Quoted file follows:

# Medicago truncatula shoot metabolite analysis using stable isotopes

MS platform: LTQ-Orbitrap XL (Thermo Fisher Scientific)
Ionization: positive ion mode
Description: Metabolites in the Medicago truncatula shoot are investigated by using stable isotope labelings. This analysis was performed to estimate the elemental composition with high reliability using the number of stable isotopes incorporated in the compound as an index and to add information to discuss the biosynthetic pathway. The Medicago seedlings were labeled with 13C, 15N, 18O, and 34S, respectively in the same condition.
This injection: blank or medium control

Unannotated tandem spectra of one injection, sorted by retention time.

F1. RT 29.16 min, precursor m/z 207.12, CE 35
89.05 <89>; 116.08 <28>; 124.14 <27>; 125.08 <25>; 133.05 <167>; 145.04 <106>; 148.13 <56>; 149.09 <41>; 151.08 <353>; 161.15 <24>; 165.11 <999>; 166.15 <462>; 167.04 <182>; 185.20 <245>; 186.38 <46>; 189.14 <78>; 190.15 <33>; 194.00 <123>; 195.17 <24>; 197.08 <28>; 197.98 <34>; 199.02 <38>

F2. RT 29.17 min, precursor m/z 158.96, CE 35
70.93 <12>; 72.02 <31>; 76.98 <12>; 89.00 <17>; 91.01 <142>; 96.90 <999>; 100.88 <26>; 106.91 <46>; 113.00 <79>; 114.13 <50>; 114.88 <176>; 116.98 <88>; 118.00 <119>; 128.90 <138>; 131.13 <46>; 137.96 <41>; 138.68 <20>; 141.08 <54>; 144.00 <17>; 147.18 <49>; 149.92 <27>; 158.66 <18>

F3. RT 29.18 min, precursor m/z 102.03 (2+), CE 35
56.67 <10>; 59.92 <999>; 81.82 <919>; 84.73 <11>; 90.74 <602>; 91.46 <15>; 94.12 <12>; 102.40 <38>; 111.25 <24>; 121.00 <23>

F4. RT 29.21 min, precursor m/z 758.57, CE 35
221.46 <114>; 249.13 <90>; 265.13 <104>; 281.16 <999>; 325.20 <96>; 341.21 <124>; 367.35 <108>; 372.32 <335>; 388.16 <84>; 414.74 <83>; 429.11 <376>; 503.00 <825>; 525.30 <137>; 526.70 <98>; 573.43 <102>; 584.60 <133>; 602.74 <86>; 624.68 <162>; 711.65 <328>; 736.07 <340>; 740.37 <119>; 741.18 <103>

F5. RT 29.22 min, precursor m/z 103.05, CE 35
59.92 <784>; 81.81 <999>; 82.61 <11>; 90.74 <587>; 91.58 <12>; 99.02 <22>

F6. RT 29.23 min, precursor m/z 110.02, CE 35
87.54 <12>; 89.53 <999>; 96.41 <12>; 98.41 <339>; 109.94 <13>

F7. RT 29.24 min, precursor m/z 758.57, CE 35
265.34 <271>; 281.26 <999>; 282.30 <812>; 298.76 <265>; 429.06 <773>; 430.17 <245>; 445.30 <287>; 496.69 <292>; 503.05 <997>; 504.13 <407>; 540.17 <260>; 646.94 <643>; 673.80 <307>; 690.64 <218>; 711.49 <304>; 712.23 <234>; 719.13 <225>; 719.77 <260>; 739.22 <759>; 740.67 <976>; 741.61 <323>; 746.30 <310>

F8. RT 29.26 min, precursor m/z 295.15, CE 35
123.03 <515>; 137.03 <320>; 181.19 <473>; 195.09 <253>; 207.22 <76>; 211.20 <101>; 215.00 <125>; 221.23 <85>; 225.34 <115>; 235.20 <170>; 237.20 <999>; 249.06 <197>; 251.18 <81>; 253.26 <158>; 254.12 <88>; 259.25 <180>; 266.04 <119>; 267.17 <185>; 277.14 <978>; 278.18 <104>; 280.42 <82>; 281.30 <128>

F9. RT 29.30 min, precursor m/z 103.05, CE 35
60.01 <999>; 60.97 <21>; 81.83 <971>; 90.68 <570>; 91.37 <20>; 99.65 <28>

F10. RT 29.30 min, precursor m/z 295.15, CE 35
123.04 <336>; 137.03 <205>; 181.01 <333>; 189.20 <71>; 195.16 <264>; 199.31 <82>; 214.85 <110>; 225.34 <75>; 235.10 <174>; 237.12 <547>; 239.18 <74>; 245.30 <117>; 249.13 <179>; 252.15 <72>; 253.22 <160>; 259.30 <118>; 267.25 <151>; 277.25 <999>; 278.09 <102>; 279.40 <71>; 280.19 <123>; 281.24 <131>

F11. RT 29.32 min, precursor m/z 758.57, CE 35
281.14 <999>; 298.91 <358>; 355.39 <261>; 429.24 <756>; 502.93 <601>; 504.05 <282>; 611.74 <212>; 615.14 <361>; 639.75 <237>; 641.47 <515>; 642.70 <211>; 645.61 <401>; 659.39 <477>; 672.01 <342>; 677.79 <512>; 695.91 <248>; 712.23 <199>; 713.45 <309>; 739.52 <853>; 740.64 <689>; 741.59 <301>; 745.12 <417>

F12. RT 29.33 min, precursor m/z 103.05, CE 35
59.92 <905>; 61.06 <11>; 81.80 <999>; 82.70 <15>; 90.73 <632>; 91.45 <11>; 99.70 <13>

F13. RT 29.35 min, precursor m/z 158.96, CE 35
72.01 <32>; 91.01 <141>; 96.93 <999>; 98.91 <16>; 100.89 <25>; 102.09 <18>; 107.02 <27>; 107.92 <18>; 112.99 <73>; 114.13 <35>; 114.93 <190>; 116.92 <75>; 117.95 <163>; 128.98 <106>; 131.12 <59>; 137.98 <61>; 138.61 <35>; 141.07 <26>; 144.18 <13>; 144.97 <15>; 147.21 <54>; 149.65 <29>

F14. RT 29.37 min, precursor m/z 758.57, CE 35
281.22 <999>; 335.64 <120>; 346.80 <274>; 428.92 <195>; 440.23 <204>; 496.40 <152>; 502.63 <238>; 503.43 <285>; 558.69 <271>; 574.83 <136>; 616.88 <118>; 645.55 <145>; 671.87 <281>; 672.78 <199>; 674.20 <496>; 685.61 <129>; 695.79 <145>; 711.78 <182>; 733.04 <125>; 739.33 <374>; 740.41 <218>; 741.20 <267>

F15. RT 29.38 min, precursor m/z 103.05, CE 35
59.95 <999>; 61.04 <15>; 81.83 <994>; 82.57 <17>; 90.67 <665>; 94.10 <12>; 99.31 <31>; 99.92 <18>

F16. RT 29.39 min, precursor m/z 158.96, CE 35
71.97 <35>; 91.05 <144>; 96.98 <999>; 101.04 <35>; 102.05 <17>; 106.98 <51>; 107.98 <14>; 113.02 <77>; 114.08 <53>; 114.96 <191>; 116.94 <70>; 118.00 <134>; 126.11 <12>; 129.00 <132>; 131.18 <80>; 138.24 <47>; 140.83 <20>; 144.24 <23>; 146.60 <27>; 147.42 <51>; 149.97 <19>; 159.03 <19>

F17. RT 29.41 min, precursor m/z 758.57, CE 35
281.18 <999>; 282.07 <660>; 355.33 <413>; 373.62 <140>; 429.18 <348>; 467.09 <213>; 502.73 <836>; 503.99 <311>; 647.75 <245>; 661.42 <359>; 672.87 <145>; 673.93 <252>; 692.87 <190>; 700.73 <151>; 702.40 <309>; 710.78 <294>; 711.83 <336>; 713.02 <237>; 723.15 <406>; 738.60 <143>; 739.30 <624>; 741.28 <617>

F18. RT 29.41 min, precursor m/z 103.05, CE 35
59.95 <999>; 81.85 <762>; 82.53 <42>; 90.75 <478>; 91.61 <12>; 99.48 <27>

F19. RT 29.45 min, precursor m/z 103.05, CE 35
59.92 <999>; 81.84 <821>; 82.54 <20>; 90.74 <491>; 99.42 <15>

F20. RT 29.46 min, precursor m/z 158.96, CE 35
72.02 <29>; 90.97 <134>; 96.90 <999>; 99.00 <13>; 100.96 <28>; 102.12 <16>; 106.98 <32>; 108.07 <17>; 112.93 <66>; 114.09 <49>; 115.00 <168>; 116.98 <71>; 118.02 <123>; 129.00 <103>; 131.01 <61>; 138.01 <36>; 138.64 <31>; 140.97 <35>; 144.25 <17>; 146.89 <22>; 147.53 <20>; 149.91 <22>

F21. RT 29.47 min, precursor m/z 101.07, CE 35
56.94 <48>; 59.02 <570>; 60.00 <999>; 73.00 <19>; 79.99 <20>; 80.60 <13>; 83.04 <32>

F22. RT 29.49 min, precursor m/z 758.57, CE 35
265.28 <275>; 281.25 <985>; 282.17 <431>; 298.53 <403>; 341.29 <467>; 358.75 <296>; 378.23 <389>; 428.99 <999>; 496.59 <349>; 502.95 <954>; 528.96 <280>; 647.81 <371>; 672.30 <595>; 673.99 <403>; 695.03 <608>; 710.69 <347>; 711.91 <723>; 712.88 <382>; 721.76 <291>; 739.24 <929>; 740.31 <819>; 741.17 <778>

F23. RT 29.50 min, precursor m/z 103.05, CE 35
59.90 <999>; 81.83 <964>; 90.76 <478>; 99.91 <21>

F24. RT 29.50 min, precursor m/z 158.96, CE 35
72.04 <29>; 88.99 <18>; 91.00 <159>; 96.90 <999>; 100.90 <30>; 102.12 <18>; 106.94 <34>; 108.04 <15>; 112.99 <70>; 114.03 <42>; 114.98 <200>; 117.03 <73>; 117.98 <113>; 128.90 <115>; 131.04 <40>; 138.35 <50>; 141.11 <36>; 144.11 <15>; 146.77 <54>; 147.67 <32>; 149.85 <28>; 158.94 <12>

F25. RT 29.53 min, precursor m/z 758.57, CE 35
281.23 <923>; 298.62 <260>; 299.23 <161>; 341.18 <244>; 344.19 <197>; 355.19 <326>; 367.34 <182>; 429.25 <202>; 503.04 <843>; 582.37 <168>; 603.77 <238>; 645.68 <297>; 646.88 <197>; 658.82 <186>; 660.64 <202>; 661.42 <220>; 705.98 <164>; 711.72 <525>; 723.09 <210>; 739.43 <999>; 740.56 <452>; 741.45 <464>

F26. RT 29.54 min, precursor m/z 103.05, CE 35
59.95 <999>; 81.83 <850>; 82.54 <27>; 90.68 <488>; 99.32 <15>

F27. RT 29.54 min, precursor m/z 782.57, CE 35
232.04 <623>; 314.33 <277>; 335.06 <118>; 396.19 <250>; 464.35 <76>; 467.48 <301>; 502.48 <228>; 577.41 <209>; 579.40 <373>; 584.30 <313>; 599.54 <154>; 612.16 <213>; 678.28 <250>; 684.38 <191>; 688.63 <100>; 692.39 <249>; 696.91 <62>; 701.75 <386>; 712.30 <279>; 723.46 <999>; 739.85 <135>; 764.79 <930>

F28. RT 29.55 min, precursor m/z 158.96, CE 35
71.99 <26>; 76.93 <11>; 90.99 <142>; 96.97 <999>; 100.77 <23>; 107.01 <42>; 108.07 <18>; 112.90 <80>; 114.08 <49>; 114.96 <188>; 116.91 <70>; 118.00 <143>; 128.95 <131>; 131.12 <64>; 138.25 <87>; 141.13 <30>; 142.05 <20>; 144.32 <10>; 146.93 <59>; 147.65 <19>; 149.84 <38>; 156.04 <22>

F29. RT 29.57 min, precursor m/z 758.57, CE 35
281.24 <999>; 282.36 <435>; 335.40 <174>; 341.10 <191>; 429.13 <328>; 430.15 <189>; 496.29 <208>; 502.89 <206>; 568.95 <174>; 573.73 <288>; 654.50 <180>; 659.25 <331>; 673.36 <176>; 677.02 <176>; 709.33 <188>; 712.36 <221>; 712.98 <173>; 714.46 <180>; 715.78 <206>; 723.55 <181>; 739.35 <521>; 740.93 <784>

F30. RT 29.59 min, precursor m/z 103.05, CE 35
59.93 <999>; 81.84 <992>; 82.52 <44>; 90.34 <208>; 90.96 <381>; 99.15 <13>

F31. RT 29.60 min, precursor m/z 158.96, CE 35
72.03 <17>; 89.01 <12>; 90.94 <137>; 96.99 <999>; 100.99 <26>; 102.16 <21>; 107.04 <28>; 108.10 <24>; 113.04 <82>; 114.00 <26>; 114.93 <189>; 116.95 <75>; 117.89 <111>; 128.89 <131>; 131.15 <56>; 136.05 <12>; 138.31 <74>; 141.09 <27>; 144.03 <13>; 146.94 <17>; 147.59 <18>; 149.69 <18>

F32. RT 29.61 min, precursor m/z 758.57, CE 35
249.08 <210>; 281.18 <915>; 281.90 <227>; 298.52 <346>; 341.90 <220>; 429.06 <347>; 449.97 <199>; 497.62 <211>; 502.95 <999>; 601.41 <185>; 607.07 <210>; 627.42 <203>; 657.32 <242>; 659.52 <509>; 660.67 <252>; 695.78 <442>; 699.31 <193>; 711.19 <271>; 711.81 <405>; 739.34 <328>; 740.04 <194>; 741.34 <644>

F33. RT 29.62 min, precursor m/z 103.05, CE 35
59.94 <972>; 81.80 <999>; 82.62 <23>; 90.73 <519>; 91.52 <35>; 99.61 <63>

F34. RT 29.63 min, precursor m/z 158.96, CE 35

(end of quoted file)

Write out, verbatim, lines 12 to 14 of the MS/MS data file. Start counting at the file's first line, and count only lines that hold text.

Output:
56.67 <10>; 59.92 <999>; 81.82 <919>; 84.73 <11>; 90.74 <602>; 91.46 <15>; 94.12 <12>; 102.40 <38>; 111.25 <24>; 121.00 <23>

F4. RT 29.21 min, precursor m/z 758.57, CE 35
221.46 <114>; 249.13 <90>; 265.13 <104>; 281.16 <999>; 325.20 <96>; 341.21 <124>; 367.35 <108>; 372.32 <335>; 388.16 <84>; 414.74 <83>; 429.11 <376>; 503.00 <825>; 525.30 <137>; 526.70 <98>; 573.43 <102>; 584.60 <133>; 602.74 <86>; 624.68 <162>; 711.65 <328>; 736.07 <340>; 740.37 <119>; 741.18 <103>